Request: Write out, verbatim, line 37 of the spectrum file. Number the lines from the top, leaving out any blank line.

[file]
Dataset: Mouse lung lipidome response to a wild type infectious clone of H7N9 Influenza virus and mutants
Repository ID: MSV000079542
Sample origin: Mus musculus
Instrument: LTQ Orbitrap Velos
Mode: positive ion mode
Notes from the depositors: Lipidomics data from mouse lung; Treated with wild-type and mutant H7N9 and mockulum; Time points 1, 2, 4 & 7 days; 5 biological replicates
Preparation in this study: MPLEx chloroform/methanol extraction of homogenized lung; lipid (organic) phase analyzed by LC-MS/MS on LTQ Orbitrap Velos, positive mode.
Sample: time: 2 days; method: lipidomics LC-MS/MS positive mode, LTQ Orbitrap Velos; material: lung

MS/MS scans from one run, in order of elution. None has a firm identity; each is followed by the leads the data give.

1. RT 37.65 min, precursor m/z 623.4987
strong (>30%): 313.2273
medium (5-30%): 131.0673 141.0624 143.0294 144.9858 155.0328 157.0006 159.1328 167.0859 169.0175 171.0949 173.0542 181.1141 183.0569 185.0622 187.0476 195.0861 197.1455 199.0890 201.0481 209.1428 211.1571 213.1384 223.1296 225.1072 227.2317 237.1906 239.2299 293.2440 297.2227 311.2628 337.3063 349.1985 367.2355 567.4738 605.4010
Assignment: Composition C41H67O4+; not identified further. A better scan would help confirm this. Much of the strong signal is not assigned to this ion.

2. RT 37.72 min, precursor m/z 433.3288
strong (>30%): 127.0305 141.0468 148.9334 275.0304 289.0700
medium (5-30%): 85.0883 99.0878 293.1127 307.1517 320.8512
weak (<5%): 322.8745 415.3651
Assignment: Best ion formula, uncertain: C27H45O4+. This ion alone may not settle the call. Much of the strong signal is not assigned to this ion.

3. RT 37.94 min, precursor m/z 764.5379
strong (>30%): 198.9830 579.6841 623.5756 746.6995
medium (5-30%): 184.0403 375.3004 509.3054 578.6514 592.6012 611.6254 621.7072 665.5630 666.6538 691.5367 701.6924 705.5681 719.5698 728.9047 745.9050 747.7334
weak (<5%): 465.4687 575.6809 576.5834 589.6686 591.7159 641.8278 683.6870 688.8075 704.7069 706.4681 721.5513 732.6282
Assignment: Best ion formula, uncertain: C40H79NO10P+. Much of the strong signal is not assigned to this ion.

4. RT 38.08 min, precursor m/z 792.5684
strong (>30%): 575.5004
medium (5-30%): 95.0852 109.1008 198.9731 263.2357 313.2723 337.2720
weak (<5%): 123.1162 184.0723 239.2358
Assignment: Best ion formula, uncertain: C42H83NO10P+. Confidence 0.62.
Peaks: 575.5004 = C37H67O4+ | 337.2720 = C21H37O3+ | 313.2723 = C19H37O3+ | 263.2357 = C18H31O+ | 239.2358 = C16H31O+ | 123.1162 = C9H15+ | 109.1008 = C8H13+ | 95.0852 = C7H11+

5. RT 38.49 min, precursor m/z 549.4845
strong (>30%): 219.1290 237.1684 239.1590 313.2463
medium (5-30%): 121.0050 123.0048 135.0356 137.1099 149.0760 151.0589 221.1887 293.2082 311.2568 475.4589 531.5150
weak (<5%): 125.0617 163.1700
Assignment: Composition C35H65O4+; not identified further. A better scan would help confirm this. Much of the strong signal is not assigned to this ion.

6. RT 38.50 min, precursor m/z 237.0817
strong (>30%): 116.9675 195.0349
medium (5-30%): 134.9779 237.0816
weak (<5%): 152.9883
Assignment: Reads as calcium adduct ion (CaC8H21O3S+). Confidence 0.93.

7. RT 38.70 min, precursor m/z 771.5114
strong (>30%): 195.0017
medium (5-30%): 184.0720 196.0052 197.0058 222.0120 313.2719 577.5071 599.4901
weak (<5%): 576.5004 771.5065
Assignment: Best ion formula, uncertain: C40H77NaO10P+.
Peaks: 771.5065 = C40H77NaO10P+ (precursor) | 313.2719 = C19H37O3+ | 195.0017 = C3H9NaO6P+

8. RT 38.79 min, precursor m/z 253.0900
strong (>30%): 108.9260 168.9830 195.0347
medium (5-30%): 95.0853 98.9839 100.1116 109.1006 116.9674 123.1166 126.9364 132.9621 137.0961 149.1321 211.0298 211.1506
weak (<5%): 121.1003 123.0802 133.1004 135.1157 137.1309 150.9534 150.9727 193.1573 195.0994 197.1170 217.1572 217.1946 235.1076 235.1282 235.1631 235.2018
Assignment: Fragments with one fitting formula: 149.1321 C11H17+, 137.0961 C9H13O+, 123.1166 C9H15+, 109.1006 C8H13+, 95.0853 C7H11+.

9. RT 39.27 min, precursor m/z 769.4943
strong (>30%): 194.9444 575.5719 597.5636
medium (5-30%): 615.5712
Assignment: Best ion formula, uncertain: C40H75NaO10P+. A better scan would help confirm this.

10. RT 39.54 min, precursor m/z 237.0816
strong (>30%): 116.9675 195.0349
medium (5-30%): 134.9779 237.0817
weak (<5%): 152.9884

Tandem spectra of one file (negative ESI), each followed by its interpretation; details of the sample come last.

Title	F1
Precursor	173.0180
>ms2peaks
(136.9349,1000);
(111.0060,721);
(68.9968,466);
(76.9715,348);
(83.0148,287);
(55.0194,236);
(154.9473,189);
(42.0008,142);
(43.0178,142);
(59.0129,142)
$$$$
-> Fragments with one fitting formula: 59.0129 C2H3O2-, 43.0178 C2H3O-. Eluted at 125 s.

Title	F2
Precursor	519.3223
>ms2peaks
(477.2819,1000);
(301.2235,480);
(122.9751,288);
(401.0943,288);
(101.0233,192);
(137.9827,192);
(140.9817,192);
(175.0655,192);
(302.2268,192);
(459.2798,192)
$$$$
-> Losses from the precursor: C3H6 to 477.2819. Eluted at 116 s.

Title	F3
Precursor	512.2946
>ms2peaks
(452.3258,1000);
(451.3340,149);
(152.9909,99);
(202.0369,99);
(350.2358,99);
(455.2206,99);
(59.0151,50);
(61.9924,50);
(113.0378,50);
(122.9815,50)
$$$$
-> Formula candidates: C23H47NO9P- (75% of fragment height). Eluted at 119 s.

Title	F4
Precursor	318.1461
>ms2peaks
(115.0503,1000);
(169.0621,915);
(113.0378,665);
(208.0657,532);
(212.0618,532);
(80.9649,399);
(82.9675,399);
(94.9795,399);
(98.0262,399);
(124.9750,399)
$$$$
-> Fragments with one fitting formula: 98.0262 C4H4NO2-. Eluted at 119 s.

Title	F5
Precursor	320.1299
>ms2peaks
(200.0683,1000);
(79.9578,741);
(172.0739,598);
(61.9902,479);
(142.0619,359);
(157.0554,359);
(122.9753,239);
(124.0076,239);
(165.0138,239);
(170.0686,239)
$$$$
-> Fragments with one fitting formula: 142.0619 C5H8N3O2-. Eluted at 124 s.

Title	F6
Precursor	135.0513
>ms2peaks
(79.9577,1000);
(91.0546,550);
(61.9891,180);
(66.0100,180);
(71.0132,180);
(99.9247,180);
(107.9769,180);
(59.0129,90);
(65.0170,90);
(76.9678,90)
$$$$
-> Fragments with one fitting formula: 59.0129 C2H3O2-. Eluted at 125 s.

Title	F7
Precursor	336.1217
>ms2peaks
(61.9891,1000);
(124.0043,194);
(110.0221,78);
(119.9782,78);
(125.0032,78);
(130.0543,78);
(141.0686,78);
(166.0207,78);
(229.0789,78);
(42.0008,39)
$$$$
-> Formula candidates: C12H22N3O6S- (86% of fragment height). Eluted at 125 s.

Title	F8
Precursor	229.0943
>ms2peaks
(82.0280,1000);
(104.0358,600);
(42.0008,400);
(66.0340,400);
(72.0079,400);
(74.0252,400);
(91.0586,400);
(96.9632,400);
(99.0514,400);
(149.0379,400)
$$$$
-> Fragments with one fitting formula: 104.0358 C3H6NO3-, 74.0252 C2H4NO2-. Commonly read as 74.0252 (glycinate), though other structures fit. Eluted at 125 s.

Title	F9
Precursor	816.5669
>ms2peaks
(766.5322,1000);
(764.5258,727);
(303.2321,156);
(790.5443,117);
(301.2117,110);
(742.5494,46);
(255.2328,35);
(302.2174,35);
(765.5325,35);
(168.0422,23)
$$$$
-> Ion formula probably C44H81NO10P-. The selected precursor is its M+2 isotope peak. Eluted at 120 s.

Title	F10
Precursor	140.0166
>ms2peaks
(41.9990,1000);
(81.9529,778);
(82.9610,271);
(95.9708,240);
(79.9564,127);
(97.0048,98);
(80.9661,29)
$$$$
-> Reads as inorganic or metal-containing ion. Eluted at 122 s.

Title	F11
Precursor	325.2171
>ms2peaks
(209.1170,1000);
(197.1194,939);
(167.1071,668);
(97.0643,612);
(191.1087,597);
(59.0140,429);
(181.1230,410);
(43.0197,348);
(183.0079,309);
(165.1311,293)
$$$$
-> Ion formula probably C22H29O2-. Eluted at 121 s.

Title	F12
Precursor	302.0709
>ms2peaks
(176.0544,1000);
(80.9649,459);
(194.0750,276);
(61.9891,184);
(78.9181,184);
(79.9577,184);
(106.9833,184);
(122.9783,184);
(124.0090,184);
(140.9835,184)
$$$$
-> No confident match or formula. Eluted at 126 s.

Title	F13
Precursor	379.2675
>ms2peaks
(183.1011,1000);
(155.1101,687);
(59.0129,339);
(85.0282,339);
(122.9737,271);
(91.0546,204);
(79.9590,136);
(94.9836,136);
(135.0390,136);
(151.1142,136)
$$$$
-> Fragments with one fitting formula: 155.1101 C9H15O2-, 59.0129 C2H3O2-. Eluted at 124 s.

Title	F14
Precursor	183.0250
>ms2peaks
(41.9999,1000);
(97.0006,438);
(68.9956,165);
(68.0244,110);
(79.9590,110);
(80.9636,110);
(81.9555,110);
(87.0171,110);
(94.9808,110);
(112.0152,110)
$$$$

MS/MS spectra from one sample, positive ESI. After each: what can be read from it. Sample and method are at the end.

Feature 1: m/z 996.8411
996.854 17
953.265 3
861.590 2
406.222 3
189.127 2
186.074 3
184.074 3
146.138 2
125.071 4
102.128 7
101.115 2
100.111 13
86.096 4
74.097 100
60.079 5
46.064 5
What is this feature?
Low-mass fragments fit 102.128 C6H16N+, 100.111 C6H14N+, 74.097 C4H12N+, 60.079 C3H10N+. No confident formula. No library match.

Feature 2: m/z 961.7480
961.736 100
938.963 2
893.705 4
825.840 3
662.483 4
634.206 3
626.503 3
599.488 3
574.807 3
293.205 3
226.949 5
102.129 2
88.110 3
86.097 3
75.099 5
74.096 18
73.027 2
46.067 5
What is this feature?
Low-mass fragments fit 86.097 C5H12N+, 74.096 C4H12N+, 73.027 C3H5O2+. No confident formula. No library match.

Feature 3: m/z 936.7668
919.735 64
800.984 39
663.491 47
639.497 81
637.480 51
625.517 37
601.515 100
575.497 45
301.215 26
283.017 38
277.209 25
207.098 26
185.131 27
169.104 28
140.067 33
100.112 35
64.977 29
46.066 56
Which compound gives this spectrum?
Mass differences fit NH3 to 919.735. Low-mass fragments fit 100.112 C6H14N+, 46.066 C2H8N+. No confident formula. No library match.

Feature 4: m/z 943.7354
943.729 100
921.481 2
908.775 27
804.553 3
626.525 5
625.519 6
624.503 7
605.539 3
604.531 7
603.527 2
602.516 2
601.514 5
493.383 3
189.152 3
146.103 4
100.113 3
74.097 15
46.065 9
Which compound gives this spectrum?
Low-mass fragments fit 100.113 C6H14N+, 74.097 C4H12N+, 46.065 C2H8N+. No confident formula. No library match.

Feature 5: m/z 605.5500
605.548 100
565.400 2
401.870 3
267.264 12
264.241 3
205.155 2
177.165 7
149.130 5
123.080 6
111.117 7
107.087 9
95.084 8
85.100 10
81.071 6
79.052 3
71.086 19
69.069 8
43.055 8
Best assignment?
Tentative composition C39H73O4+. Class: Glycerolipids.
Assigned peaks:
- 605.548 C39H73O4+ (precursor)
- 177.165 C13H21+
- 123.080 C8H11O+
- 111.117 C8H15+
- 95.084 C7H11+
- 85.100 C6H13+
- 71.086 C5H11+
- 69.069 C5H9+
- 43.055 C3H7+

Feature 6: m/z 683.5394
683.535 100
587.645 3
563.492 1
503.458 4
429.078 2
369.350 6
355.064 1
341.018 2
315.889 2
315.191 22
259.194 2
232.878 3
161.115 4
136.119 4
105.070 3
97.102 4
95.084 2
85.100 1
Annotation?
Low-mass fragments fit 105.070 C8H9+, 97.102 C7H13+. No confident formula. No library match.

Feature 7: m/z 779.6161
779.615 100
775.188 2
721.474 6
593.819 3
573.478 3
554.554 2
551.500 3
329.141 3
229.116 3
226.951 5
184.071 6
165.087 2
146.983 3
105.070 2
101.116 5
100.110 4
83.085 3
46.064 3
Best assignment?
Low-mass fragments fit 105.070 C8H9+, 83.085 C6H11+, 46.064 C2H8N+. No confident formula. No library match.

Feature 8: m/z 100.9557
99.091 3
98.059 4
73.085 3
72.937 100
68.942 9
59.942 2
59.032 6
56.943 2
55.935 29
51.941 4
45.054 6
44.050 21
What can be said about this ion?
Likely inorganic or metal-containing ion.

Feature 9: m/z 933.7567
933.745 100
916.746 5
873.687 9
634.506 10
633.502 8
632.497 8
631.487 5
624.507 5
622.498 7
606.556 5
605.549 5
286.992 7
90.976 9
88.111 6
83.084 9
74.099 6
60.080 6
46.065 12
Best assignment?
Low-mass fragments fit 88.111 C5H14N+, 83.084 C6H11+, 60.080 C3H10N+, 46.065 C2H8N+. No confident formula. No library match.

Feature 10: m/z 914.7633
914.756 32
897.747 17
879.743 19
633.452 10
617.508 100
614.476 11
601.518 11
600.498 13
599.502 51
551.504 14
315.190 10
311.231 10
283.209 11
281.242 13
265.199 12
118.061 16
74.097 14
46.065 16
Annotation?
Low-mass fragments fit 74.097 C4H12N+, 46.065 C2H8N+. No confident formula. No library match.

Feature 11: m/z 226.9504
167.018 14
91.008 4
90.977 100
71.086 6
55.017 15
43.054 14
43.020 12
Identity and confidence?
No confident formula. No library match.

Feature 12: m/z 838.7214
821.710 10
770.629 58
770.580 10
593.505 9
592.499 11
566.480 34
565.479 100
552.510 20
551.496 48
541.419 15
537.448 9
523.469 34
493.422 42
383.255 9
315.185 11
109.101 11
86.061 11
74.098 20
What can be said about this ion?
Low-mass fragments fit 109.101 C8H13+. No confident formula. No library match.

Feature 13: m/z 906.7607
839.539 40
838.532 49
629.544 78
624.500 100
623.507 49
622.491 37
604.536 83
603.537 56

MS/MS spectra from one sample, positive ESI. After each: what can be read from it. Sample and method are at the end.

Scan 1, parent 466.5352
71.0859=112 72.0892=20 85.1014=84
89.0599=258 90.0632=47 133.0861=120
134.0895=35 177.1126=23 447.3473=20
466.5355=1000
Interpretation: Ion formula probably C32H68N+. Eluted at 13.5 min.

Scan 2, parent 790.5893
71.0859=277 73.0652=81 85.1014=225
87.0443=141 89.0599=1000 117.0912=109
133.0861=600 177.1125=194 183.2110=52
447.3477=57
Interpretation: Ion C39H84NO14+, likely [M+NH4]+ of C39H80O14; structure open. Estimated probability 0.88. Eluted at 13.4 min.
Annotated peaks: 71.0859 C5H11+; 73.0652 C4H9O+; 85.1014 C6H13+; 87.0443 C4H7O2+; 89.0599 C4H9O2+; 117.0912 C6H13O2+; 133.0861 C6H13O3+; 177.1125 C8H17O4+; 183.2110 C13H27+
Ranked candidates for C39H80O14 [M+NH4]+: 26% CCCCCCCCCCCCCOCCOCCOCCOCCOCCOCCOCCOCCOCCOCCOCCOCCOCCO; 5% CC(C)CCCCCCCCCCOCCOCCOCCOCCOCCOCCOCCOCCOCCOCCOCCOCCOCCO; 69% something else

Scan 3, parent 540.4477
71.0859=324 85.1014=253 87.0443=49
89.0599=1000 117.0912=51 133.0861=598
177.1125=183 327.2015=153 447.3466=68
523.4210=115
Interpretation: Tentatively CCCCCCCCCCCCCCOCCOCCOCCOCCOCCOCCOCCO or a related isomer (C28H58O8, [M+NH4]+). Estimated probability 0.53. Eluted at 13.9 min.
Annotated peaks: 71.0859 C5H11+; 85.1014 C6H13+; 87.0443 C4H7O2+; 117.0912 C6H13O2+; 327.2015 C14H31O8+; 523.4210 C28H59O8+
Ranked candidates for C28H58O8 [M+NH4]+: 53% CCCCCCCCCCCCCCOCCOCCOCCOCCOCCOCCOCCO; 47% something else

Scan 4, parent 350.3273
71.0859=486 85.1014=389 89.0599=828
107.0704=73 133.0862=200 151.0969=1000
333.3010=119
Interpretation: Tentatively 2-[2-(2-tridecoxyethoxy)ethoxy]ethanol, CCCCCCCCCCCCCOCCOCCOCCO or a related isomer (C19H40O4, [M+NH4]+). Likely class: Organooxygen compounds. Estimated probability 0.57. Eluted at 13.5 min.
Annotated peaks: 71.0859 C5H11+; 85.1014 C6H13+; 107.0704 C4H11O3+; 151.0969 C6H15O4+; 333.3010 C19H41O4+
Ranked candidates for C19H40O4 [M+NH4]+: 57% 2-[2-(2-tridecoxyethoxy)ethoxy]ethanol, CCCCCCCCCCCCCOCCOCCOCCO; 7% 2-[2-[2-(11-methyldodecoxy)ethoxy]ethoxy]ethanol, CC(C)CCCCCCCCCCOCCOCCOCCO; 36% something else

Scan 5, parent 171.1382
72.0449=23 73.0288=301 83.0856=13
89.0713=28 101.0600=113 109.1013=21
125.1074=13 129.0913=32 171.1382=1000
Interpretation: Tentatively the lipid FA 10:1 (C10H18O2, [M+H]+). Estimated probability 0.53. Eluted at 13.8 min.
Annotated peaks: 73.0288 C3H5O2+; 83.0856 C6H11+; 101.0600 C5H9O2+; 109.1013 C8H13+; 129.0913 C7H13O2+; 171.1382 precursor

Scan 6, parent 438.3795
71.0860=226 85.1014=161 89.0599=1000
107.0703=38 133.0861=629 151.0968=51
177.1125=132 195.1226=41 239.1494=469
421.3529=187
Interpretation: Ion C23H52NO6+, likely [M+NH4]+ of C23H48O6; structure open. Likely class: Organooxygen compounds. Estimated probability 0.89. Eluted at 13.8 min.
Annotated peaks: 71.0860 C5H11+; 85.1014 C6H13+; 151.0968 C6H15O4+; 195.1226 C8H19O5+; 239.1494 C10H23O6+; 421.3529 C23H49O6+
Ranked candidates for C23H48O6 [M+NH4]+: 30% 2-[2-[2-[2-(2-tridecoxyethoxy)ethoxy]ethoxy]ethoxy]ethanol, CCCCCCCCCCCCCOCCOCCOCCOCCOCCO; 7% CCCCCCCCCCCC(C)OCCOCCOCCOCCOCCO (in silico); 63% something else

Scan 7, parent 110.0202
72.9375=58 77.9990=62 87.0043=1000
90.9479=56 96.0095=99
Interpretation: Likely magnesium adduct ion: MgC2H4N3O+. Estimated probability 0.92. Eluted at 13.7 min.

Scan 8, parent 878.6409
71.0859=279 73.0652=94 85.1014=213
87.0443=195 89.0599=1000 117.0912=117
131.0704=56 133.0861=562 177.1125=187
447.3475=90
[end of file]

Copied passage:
medium (5-30%): 134.9779 237.0816